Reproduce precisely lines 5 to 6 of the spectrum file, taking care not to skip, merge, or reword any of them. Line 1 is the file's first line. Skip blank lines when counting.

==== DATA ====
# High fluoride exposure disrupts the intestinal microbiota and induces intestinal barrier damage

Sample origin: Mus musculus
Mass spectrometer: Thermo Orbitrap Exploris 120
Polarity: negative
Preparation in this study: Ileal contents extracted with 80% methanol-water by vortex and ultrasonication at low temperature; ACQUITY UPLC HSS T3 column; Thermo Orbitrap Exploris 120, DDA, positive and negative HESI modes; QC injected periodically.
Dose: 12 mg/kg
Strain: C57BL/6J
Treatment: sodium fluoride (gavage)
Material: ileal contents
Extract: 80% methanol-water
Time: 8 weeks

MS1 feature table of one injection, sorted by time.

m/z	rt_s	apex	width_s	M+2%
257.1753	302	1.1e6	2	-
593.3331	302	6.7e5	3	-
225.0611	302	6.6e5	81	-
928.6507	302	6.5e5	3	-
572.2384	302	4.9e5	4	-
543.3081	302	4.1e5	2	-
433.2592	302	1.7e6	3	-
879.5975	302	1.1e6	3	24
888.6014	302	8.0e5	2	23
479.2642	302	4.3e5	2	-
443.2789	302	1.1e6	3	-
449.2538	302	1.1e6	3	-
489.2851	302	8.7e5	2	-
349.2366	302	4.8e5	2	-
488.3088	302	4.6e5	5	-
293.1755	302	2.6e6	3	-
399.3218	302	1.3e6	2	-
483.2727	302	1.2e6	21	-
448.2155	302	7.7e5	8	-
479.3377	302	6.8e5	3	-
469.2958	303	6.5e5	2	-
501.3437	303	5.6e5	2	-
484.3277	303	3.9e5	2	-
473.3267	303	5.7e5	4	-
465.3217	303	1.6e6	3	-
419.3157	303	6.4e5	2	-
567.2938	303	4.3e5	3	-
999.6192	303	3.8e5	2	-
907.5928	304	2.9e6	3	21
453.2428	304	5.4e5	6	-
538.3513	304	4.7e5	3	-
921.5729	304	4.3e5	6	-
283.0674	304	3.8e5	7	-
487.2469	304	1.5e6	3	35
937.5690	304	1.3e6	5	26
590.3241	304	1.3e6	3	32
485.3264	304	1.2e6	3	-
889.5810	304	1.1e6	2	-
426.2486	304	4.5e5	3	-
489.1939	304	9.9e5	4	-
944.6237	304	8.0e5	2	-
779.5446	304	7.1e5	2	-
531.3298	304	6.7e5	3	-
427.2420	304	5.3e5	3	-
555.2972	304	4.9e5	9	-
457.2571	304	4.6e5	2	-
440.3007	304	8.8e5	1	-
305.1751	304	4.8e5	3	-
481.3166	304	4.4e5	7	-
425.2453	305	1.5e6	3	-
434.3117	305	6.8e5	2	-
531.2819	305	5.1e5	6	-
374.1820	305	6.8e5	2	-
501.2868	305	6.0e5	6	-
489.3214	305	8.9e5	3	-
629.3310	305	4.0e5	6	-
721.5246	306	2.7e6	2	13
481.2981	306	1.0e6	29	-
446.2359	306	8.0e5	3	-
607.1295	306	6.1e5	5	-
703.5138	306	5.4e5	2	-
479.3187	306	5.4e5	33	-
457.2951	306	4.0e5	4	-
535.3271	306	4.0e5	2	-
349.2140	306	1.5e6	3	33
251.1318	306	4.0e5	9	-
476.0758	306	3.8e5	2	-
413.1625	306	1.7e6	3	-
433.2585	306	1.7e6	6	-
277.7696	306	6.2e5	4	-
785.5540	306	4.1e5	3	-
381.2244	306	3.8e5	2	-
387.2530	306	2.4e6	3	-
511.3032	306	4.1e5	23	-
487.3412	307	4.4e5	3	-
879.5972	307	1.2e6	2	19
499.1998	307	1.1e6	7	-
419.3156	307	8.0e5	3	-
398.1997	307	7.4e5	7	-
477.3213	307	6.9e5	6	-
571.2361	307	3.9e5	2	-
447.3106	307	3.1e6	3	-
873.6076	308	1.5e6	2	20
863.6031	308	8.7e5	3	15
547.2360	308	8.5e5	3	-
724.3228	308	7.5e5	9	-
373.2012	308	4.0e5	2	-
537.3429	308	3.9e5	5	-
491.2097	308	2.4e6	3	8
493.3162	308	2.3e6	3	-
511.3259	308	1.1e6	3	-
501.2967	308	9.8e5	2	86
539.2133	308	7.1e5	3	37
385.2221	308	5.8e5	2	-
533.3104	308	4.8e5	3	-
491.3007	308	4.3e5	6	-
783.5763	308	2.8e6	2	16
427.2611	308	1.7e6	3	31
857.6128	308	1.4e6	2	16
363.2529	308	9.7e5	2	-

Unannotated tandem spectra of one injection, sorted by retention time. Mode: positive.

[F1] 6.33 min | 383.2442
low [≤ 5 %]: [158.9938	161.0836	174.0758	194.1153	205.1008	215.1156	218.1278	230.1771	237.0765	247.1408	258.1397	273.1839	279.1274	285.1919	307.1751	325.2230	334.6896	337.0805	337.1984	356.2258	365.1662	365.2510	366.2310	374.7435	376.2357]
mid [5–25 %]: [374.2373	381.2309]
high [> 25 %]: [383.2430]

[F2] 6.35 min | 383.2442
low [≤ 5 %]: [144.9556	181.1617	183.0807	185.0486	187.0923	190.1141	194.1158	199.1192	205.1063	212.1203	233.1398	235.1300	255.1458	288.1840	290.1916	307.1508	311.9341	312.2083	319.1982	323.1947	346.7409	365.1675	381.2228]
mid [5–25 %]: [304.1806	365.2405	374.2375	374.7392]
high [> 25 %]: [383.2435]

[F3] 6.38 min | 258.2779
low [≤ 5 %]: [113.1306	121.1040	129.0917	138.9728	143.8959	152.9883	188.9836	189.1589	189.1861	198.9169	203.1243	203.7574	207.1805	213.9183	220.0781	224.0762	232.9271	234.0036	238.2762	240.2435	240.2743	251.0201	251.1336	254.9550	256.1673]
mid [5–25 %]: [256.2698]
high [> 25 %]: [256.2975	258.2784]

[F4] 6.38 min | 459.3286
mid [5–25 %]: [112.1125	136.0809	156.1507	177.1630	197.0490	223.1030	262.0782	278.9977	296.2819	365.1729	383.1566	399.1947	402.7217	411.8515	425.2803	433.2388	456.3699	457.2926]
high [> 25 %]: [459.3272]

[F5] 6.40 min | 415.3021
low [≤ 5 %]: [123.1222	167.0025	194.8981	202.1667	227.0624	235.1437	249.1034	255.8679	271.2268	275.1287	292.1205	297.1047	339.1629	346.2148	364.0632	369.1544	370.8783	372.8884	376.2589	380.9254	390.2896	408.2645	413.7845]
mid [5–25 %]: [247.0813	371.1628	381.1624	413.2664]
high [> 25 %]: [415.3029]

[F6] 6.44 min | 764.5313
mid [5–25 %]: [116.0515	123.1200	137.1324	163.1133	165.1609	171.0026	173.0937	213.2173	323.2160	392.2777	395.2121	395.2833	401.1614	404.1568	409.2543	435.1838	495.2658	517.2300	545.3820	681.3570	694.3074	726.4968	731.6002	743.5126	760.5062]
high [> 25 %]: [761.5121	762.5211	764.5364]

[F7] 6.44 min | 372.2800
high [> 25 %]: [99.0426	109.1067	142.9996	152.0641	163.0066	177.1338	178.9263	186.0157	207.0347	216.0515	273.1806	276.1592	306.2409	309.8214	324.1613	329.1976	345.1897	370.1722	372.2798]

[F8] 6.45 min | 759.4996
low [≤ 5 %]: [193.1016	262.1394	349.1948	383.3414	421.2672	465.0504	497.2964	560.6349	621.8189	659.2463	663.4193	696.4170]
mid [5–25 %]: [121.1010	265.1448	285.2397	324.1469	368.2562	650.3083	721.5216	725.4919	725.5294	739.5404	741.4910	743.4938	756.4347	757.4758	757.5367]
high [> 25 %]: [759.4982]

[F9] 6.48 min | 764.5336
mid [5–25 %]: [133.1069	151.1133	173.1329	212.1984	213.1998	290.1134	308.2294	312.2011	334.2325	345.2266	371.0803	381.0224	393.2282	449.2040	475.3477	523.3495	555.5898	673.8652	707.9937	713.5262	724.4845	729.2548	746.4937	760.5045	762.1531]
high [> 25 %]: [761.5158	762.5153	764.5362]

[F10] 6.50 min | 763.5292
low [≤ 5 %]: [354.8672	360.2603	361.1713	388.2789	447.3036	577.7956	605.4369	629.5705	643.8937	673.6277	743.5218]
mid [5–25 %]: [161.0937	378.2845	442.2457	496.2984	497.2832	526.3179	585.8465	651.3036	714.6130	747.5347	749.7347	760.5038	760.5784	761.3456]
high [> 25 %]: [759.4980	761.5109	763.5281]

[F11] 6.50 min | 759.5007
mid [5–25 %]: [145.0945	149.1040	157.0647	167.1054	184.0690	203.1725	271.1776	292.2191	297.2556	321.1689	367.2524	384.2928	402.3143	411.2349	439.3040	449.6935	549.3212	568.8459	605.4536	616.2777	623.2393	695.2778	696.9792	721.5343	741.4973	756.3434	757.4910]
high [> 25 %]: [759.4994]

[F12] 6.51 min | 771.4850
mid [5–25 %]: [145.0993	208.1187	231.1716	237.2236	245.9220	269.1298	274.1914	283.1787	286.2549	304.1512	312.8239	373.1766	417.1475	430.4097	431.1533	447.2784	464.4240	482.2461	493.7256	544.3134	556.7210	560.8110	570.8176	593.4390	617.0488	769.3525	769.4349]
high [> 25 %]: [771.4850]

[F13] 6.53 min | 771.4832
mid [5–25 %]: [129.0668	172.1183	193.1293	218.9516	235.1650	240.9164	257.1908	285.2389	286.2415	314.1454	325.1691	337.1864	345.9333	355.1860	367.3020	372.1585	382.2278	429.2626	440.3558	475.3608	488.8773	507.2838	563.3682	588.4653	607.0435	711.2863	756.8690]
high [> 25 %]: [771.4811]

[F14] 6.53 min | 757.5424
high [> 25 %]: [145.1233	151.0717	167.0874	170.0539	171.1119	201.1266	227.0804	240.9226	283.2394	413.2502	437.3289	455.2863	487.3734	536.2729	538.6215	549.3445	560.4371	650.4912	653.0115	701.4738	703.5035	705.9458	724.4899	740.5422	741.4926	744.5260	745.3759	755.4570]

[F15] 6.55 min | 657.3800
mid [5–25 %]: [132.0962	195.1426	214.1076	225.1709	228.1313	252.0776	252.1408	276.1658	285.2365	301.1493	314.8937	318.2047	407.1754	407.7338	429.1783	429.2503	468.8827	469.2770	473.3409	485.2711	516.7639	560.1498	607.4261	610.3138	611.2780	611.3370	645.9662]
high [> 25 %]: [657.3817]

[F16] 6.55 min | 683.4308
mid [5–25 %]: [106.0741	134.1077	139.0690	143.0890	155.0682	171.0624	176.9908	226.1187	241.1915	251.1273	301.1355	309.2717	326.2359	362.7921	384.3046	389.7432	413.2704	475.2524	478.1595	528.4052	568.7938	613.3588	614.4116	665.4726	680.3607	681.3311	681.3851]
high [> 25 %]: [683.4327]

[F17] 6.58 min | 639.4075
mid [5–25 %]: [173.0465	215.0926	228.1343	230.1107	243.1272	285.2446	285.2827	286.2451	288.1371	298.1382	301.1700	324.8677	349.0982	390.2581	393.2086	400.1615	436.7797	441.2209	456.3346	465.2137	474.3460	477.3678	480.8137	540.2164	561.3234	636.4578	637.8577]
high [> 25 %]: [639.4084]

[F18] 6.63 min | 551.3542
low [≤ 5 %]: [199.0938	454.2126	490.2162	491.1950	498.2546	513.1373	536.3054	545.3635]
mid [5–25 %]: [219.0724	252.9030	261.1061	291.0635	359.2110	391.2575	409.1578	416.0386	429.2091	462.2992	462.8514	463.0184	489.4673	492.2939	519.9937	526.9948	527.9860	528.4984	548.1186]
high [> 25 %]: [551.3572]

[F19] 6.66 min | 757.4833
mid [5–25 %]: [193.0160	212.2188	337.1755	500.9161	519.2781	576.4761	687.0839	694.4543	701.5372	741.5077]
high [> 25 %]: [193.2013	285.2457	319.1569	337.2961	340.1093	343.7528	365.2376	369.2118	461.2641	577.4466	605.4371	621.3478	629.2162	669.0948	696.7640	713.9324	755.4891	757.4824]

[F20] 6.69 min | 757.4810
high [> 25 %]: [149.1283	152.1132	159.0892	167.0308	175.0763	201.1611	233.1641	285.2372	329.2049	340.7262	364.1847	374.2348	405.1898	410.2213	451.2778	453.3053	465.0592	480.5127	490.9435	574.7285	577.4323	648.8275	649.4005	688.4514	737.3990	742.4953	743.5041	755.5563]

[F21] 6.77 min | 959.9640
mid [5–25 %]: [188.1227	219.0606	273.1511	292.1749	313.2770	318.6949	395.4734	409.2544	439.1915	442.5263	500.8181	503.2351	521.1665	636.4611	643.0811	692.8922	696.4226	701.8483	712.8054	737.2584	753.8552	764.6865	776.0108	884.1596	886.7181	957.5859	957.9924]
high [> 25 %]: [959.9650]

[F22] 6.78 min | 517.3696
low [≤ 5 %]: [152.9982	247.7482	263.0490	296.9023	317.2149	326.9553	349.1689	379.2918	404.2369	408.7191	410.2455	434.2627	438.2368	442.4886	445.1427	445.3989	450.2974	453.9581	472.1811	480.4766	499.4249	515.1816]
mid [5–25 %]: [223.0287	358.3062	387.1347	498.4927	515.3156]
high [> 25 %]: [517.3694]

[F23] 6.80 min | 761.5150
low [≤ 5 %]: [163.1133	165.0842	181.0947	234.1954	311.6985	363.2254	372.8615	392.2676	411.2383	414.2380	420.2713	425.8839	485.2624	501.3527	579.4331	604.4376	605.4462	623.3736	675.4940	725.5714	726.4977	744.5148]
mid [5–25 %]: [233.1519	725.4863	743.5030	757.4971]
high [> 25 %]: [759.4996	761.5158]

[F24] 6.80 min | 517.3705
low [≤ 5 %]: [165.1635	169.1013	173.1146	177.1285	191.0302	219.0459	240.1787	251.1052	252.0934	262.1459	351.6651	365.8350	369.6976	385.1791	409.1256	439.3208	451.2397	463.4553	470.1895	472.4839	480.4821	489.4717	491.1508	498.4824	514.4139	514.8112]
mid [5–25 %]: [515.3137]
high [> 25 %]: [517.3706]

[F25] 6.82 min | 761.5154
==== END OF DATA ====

Preparation in this study: Ileal contents extracted with 80% methanol-water by vortex and ultrasonication at low temperature; ACQUITY UPLC HSS T3 column; Thermo Orbitrap Exploris 120, DDA, positive and negative HESI modes; QC injected periodically.
Dose: 12 mg/kg